How To Beat Social Awkwardness

It seems like conversing with others is becoming more of a rarity these days, thanks in no small part to smartphones and a never-ending surplus of time-consuming apps. The problem is that folks who might suffer from a bit of social awkwardness aren’t having any favors done for them in terms of overcoming their shortcomings. Thankfully, we’ve got a few tips for rekindling the lost art of conversation and overcoming some of that social awkwardness.

How To Beat Social Awkwardness

When it comes to engaging with others—especially strangers—on a social level, it really boils down to conversation, and conversation starts with small talk. A surefire way to get a bit of small talk going is to simply ask a question. Consider the environment you and the other person are in and you’ve instantly got something in common, as well as a good place to start in terms of questions. “So, what made you pick this class?”  Complimenting someone is another great way to break the ice. When all else fails, you can simply introduce yourself to the other person and see what happens.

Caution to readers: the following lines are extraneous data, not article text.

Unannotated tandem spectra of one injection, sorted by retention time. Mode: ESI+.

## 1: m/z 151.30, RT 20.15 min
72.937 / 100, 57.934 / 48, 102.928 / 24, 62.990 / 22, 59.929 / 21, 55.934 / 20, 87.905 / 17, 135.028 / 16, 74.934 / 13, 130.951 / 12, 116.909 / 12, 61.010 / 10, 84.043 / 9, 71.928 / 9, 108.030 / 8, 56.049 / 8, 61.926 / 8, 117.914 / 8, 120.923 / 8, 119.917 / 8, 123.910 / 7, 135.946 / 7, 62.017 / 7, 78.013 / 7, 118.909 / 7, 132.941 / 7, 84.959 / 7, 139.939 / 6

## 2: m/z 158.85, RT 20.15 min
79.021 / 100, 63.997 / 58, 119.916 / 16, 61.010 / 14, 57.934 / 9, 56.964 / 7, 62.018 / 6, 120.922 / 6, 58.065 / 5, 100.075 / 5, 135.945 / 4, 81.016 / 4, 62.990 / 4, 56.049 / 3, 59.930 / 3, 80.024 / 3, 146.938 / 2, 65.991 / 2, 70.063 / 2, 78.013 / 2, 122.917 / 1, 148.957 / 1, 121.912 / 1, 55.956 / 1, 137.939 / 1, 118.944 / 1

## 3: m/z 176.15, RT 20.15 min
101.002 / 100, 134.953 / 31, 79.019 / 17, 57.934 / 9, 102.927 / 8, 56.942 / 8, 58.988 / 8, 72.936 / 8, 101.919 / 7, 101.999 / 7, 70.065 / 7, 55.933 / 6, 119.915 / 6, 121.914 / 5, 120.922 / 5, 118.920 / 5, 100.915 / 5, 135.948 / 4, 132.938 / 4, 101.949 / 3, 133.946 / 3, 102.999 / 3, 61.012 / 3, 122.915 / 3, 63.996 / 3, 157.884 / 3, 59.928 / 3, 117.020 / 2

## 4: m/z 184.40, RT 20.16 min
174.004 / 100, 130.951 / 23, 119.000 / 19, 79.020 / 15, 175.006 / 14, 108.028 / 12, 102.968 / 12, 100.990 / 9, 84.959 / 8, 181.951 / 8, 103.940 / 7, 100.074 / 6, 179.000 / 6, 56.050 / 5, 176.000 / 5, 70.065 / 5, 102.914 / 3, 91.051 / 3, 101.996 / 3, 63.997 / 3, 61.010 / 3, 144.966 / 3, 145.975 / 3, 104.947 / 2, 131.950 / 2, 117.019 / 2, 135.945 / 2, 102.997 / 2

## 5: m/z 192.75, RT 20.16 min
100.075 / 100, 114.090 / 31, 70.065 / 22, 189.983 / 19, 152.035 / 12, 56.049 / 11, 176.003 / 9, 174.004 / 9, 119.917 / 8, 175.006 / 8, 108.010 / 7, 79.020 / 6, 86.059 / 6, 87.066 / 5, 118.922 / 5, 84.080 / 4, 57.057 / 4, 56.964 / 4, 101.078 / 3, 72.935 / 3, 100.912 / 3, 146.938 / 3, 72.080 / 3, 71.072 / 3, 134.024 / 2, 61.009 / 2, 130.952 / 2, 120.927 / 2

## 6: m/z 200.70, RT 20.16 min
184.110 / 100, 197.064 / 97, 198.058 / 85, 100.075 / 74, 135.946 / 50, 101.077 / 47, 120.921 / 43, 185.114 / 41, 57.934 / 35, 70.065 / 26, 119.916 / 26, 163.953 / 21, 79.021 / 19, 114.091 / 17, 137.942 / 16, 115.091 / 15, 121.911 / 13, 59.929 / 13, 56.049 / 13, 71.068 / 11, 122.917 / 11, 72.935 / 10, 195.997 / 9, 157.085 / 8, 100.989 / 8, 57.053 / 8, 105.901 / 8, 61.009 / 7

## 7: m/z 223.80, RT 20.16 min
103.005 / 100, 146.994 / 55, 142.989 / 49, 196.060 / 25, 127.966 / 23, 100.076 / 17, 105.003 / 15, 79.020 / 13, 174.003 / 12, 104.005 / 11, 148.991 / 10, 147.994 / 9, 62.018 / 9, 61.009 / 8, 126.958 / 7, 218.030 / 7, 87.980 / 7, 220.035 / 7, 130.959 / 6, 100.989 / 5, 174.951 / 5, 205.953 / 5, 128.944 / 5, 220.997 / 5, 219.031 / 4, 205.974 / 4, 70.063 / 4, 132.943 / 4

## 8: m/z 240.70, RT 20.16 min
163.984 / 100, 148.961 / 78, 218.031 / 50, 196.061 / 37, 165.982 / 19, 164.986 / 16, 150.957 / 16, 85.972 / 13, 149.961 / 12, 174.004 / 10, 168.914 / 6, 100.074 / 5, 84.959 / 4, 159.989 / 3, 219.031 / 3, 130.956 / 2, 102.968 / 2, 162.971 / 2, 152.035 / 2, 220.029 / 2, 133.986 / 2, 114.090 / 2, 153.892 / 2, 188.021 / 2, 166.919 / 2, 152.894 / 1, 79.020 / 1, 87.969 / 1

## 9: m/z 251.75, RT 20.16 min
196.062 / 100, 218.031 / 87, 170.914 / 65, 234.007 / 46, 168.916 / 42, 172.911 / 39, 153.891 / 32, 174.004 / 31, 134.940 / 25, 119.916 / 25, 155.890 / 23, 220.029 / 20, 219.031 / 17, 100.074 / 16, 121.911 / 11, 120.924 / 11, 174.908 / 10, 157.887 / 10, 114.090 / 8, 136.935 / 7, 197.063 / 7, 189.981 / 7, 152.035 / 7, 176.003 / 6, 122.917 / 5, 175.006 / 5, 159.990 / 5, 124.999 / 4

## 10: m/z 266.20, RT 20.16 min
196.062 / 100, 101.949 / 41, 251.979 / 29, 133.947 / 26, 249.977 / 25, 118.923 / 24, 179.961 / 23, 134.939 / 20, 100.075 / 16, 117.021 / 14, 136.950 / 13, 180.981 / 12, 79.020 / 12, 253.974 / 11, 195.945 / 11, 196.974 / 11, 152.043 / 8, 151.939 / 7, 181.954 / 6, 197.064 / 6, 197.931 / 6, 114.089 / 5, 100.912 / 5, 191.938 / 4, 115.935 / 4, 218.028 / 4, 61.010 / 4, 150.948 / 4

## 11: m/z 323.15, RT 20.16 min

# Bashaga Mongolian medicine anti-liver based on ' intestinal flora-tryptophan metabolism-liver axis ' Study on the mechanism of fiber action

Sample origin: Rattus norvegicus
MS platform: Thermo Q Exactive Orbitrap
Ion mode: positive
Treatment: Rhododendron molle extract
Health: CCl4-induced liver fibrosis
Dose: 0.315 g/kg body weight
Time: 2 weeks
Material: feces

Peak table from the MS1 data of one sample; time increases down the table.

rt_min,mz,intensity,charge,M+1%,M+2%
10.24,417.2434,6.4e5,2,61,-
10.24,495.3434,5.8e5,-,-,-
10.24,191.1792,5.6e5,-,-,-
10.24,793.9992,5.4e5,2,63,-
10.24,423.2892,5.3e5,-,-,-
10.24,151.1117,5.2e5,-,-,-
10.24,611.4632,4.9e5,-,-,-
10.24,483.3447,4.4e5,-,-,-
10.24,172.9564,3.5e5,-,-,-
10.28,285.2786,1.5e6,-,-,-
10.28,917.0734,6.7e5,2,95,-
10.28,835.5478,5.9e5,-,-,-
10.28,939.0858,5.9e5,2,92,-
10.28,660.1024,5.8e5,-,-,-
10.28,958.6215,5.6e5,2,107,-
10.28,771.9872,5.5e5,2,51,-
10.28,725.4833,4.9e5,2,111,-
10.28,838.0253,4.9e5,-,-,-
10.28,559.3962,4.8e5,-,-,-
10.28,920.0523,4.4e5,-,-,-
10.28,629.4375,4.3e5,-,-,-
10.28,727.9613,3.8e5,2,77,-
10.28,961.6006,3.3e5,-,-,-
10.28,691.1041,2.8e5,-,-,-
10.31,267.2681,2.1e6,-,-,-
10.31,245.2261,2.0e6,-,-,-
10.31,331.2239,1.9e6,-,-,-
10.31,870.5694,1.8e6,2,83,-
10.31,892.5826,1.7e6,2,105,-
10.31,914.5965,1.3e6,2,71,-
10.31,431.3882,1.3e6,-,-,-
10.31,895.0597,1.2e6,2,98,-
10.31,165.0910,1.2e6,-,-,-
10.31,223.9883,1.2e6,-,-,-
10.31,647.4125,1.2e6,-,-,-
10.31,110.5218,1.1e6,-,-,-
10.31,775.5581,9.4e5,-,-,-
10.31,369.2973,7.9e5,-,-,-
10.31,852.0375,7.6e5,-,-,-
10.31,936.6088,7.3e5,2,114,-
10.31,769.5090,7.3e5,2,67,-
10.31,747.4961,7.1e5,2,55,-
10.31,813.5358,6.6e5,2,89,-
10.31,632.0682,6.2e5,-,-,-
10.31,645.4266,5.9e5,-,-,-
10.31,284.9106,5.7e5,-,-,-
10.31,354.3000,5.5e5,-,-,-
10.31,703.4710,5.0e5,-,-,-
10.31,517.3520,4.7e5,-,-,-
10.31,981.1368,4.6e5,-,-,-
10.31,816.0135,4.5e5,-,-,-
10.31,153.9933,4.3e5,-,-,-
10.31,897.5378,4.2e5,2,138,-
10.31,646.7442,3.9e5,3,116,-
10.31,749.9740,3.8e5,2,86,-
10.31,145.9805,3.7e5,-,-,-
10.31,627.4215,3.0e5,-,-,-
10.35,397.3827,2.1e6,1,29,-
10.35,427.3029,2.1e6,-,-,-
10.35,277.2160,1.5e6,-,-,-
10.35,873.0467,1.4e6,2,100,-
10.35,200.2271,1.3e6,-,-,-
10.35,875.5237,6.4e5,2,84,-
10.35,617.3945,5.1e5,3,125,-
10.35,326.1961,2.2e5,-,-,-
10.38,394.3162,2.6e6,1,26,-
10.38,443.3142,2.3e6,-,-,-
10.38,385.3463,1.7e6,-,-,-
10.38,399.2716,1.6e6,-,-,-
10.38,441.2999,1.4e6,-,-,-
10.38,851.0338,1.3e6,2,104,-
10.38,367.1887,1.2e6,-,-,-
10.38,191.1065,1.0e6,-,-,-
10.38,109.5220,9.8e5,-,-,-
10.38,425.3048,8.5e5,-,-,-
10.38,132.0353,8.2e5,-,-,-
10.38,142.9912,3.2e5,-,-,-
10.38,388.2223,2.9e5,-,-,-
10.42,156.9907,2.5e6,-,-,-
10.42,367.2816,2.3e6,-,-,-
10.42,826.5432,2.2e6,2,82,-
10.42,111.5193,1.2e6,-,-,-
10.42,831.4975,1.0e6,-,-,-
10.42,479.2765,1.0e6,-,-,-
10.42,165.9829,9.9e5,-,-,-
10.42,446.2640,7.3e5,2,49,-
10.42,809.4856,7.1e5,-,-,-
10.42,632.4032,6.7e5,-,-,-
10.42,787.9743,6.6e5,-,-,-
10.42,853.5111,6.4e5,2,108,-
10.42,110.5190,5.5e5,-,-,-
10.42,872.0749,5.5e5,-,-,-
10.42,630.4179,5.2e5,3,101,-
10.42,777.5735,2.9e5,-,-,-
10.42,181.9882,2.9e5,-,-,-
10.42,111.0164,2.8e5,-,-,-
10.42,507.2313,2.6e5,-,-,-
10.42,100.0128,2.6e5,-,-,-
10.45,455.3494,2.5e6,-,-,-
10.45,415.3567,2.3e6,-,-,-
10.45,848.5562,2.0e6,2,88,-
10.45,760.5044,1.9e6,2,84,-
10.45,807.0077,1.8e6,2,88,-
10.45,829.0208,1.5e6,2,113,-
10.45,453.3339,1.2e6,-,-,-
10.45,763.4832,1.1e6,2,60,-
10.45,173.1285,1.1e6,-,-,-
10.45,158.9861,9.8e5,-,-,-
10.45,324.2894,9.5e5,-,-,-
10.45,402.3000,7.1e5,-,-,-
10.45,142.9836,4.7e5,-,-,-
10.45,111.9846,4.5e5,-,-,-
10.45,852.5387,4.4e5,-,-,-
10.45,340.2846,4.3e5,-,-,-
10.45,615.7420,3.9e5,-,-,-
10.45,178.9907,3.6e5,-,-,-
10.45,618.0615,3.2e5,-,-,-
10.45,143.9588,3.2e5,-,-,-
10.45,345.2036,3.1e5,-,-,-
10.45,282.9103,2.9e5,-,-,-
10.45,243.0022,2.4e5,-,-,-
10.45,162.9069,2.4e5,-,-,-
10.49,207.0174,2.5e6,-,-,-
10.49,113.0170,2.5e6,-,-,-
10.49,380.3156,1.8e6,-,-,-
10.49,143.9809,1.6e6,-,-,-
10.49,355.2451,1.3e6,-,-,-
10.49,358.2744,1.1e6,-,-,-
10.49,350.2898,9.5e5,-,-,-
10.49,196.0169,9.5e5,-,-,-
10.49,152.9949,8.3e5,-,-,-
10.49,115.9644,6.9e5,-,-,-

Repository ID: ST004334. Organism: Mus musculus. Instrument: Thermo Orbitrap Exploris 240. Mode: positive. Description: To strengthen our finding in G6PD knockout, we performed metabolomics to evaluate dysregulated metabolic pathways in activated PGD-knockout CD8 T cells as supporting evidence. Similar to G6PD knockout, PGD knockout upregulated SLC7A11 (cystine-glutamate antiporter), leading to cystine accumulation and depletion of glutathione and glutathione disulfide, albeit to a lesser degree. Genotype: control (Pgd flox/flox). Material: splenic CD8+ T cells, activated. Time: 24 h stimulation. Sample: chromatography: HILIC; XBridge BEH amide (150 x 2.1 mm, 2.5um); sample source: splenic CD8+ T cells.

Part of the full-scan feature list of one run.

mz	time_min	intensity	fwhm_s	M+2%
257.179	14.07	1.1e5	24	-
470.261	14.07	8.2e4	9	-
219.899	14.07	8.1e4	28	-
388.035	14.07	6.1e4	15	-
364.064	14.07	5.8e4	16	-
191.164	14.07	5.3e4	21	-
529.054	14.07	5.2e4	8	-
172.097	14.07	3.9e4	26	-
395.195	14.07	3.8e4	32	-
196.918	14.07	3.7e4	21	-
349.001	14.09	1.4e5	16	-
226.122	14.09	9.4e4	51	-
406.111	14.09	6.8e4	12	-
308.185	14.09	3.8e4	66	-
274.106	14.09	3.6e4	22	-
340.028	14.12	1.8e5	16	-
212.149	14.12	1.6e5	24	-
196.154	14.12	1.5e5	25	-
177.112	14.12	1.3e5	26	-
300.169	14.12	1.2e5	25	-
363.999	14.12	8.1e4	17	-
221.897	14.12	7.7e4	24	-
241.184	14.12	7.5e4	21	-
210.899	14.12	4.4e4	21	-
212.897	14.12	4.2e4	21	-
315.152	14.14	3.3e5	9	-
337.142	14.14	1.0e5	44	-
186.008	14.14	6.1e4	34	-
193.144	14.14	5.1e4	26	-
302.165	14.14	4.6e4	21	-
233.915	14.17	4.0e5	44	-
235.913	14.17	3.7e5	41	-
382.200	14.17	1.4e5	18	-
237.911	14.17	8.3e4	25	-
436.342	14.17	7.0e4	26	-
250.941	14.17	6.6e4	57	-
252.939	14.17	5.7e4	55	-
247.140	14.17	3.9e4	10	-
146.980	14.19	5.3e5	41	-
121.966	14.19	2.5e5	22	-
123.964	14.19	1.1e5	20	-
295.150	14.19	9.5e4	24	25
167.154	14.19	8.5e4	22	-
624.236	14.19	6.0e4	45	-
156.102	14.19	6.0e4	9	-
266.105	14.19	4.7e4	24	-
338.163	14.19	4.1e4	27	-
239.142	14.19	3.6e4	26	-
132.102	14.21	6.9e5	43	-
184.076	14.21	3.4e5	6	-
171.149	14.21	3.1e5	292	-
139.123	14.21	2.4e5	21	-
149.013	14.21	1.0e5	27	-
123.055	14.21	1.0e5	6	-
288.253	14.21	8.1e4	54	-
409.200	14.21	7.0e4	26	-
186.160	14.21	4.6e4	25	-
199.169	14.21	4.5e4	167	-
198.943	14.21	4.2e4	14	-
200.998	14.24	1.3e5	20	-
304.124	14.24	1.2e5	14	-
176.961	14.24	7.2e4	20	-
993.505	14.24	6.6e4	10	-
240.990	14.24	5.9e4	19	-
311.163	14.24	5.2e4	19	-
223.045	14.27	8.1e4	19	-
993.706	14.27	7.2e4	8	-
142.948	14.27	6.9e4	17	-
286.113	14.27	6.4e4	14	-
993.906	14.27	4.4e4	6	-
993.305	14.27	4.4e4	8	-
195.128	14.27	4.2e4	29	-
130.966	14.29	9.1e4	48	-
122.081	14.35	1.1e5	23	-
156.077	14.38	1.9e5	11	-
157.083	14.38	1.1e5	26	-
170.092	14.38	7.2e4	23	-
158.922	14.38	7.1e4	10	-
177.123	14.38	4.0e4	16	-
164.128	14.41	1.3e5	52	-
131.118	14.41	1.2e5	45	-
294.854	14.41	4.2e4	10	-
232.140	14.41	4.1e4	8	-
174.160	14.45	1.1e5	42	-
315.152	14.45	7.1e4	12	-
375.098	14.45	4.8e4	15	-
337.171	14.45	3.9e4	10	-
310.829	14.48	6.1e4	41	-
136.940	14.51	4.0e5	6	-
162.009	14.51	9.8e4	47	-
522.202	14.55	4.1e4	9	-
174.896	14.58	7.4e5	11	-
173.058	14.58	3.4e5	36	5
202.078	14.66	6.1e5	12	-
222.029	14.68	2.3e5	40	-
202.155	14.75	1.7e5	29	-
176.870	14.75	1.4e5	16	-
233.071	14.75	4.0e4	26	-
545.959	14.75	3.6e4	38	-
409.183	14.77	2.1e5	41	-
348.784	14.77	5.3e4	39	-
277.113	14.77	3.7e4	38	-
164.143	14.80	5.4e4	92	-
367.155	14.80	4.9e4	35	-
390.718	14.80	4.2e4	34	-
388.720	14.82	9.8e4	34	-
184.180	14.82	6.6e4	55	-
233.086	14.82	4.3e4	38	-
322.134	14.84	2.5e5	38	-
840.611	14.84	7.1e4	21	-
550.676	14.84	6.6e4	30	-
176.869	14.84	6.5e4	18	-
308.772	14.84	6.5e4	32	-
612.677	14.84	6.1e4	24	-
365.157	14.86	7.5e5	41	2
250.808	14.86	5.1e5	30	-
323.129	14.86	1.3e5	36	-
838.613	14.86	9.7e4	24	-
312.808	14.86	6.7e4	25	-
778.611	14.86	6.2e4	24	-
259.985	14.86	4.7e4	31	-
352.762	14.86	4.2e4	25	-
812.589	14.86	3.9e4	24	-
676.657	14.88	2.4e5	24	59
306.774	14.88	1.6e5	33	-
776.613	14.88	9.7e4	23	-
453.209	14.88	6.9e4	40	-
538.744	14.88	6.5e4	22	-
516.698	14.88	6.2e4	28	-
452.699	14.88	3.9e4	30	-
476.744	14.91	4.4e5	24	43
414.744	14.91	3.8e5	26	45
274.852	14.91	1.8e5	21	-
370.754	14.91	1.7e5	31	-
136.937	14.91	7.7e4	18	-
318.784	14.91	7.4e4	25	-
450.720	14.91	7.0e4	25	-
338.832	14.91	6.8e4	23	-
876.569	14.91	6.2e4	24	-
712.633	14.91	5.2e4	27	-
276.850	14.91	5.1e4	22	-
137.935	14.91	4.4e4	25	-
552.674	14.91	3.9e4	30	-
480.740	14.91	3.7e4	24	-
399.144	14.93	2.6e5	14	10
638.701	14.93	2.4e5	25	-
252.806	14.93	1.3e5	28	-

If you’ve managed to get a little small talk going, the next challenge is to keep the momentum up. Try to avoid asking simple, “yes” or “no” questions. That makes it too easy for the conversation to dead-end. Stick with open-ended questions (How? What? Why?).

How To Beat Social Awkwardness

One of the best things you can do to start a productive conversation is to put in a little work ahead of time and think of a few good questions that could start and sustain a meaningful conversation. This definitely applies to something like a first date or a business meeting with new colleagues.

How To Beat Social Awkwardness

Don’t underestimate the power of your body language. How you sit or stand while talking to others can convey any number of personality characteristics, from honesty and security to anxiety and threatening. Make sure you’re facing the person you’re talking to and make eye contact. Don’t cross your arms or legs and try to lean in while someone else is talking to convey your general interest in what they’re saying.

Finally, one of the biggest things you can do while trying to defeat your social awkwardness is to focus on how the other person is feeling, as opposed to your personal feelings. Assume that the other person feels just as awkward as you do and think about what you can do or say to make them feel more comfortable.